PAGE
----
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Movie theater technology fights ticket sales declines

Despite headlines about blockbusters "Batman v Superman" and "Star Wars: The Force Awakens" driving record box office grosses, fewer people are going to the movies. The number of tickets sold in the United States has declined 7 percent since 2009; it's higher ticket prices that are driving up the total dollar numbers.

A number of factors are keeping customers home, including the explosion of in-home entertainment options. One solution? New technology that makes theaters dramatically different from what consumers could get at home.

That's exactly what's on display at the Barco Escape, the cutting-edge theater launching Friday at the Regal theater at LA Live entertainment center, which is owned by AEG. The centerpiece is a three-screen panoramic theater, which wraps around moviegoers with surround sound. Theater technology company Barco is implementing new laser projectors, immersive speakers, and has outfitted the lobby with fast-changing high-definition displays.

"We need to raise the bar," says Barco Escape CEO Todd Hoddick. "We need to do something so compelling that people put down the iPad, leave the couch, and actually go to the cinema. This is why we created Barco Escape."


And theater chains are increasingly thinking about how to differentiate their experience from increasingly impressive home theaters. Super high-definition 4-D theaters are on the rise, expected to be in nearly half of all U.S. homes by 2020. And not only is there a seemingly endless range of premium content from Netflix, HBO, Amazon Prime and others; now we could see start-ups even more directly threaten theaters. Sean Parker co-founded a company called Screening Room, which aims to offer movies at home the same day they debut in theaters. While there are still some hurdles before it can launch, the amount of attention it's drawn in the past few weeks speaks to the interest in getting first-run movies at home.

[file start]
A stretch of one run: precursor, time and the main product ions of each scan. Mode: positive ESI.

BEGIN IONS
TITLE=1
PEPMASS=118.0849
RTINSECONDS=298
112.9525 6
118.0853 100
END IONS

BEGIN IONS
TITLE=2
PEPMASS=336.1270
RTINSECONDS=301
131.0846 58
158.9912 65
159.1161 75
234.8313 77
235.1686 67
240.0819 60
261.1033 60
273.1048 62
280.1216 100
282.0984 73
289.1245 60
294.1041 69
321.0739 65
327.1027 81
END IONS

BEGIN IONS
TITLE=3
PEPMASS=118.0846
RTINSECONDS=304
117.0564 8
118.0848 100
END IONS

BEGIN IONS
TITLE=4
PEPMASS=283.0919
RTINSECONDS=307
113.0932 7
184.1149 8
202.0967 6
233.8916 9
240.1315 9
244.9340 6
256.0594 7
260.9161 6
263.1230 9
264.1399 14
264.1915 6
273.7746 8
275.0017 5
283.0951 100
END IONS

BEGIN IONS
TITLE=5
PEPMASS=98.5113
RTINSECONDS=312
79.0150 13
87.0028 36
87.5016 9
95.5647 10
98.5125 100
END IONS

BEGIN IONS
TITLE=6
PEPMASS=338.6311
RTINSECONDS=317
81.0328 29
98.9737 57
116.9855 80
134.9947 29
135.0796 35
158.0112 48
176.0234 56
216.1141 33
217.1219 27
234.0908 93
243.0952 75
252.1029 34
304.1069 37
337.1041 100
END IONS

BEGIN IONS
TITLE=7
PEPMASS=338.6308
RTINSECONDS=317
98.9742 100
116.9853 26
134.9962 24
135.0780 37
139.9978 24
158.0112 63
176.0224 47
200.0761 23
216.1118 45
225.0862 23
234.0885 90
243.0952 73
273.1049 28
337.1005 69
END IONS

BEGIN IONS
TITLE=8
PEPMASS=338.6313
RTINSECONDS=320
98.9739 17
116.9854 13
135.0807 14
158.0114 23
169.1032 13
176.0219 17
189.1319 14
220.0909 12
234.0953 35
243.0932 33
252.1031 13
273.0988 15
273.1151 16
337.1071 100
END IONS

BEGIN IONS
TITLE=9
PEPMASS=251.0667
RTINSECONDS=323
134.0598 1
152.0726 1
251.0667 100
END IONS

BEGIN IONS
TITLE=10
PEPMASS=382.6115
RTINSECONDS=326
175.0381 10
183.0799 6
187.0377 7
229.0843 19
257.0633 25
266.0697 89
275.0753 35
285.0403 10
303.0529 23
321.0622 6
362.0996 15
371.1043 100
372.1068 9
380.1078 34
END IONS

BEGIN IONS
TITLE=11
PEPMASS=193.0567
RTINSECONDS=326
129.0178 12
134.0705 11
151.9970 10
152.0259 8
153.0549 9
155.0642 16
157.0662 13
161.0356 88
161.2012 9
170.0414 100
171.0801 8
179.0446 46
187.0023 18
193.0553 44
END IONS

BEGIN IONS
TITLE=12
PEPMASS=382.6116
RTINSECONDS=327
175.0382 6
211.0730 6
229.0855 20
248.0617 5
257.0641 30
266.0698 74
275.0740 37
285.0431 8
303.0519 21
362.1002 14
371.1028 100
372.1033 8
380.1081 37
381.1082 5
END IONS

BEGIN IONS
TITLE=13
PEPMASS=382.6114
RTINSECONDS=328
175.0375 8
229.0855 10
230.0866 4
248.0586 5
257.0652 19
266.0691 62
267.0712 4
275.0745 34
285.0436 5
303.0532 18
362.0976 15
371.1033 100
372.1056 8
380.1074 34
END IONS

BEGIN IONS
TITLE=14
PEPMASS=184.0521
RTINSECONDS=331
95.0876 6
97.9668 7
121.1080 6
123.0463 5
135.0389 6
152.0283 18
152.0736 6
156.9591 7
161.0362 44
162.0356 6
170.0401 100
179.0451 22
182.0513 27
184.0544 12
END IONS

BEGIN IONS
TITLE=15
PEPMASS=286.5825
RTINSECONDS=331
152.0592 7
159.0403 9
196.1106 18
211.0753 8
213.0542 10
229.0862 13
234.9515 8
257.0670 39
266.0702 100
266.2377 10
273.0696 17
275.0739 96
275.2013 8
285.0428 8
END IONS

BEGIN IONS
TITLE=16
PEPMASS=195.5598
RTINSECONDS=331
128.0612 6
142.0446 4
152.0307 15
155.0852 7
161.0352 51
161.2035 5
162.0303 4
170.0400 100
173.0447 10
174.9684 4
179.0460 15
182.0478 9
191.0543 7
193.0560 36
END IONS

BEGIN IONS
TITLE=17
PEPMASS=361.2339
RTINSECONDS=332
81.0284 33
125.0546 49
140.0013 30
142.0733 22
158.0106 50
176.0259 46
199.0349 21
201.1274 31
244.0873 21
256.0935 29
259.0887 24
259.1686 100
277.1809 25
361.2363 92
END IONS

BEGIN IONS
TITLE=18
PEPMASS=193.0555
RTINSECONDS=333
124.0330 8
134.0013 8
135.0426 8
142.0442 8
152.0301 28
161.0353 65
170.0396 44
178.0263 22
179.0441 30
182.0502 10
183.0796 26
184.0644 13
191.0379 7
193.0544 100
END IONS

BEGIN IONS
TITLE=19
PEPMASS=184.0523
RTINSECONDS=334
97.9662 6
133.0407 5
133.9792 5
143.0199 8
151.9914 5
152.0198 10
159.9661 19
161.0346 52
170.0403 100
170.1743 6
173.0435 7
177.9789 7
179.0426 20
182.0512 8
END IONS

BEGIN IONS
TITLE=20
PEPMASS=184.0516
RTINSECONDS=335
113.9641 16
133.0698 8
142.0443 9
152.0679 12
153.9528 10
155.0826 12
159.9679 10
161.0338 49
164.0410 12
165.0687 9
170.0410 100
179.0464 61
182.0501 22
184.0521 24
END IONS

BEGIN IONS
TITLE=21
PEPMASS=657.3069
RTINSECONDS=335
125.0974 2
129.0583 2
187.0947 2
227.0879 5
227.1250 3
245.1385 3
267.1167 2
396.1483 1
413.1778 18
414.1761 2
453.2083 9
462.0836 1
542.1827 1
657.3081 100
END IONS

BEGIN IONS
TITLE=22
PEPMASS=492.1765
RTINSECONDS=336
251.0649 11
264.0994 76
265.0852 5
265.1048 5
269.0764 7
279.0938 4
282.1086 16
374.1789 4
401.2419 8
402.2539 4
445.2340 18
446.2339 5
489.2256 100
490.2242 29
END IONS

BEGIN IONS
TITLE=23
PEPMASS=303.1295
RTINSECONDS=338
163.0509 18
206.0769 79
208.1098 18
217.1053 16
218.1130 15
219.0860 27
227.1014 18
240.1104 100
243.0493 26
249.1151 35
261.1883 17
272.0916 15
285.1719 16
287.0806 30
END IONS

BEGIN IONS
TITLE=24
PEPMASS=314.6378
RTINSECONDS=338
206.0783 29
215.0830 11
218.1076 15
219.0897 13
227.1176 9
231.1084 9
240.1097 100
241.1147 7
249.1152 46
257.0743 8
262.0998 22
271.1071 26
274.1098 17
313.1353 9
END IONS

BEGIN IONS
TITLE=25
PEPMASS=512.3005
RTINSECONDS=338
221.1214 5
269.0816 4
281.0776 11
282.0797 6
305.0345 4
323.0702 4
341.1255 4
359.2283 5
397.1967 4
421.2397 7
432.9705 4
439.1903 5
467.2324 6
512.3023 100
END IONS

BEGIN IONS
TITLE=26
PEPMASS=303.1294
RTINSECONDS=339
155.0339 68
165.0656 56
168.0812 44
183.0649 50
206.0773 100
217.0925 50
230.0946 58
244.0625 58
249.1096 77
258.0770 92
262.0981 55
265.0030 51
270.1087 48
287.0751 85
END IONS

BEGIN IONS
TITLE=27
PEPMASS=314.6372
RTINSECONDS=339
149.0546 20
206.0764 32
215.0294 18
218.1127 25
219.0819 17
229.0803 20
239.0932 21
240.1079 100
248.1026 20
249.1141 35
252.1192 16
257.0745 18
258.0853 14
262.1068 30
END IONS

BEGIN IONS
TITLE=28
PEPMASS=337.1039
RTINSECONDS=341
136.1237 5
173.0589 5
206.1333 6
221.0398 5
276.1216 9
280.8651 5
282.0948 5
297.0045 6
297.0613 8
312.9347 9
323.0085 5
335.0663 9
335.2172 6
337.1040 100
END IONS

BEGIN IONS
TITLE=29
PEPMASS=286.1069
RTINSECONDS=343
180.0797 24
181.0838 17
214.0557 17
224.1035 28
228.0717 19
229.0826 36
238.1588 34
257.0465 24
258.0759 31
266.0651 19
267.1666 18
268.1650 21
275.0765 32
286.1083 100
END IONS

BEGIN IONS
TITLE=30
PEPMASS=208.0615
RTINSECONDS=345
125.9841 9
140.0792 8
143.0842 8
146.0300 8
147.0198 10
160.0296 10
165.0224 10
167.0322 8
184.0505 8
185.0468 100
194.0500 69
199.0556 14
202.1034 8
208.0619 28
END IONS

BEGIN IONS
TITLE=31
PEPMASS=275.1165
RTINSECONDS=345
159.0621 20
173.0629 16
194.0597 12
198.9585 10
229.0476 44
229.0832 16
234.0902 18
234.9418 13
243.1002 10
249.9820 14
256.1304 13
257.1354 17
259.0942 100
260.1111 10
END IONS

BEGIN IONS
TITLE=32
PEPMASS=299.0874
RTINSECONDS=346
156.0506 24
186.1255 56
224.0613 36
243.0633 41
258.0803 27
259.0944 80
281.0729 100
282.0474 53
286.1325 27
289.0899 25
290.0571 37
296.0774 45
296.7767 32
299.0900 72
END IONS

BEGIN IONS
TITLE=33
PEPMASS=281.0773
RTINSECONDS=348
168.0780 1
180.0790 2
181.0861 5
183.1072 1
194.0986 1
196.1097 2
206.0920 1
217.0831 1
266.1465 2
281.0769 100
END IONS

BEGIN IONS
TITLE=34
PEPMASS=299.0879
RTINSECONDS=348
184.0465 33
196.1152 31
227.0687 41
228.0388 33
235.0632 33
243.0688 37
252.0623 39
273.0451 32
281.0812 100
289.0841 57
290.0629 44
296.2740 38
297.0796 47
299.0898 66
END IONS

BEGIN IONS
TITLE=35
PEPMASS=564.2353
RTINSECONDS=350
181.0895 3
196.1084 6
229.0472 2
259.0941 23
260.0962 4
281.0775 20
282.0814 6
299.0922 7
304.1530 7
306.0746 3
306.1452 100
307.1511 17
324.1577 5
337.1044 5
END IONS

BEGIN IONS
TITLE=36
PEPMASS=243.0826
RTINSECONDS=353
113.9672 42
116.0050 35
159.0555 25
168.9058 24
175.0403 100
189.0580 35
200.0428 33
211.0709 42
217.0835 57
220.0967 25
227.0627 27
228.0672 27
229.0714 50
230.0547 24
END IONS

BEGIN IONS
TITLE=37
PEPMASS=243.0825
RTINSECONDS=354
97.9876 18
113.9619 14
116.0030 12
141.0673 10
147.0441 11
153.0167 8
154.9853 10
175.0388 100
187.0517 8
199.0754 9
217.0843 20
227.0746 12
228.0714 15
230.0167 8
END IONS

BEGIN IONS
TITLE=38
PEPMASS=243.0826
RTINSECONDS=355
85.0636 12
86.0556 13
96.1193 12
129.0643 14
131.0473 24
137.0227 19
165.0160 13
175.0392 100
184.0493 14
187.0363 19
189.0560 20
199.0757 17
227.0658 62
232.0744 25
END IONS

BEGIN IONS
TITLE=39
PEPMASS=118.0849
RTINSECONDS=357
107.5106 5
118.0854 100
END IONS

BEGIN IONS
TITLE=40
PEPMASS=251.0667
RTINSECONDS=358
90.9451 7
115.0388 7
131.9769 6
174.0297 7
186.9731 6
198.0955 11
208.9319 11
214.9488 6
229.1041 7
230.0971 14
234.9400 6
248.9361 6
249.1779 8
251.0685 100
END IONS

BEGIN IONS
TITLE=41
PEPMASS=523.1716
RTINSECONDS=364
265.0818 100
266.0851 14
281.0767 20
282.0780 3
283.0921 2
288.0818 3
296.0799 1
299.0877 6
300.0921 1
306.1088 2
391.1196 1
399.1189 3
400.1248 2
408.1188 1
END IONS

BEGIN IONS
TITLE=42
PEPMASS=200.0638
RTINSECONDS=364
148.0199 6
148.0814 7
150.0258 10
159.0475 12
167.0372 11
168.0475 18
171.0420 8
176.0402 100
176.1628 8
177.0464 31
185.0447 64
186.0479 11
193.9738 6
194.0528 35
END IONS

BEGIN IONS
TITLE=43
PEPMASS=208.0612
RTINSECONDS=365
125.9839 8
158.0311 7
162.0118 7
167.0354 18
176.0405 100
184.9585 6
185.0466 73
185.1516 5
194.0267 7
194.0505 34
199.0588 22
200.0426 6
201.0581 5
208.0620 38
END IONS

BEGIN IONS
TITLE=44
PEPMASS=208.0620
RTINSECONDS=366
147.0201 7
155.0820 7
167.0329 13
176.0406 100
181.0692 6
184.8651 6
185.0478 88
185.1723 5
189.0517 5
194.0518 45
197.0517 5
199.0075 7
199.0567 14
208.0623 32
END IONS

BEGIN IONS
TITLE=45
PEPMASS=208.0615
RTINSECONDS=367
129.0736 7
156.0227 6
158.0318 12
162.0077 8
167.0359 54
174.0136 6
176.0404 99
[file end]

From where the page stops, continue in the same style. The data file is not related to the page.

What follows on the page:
That's precisely why we'll see theaters invest in Barco Escape. Haddock said installing a Barco Escape screen costs about twice what a traditional screen costs, and he's in talks with all the major theater chains about installing these screens, and with the movie studios about creating content just for this format.

"We'll be in more than 1,000 locations in three to five years. We'll be in more than 100 by the end of this year. So we're well on our way," says Barco Escape CEO Todd Hoddick. "We'll be in the middle of a $100 million raise, and trying to partner with the right friends in the ecosystem."

This is just the latest technology AEG is bringing to this Regal theater. Two years ago it implemented what's called a 4DX theater. The seats move and jerk along with the action in the film, bursts of air give a feel of the location of each scene, and smells are piped in to make moviegoers feel like they're "inside" a film.

And AEG's VP of marketing, Shelby Russell, said the 4DX theaters have gotten great feedback. "That shows us if we can provide an immersive experience, there's a demand for it," says Russell. "There's a young generation of moviegoers that want to be brought into the movie more. That's what Barco Escape does with the three screens; it brings you into the movie in a way that one screen can't do."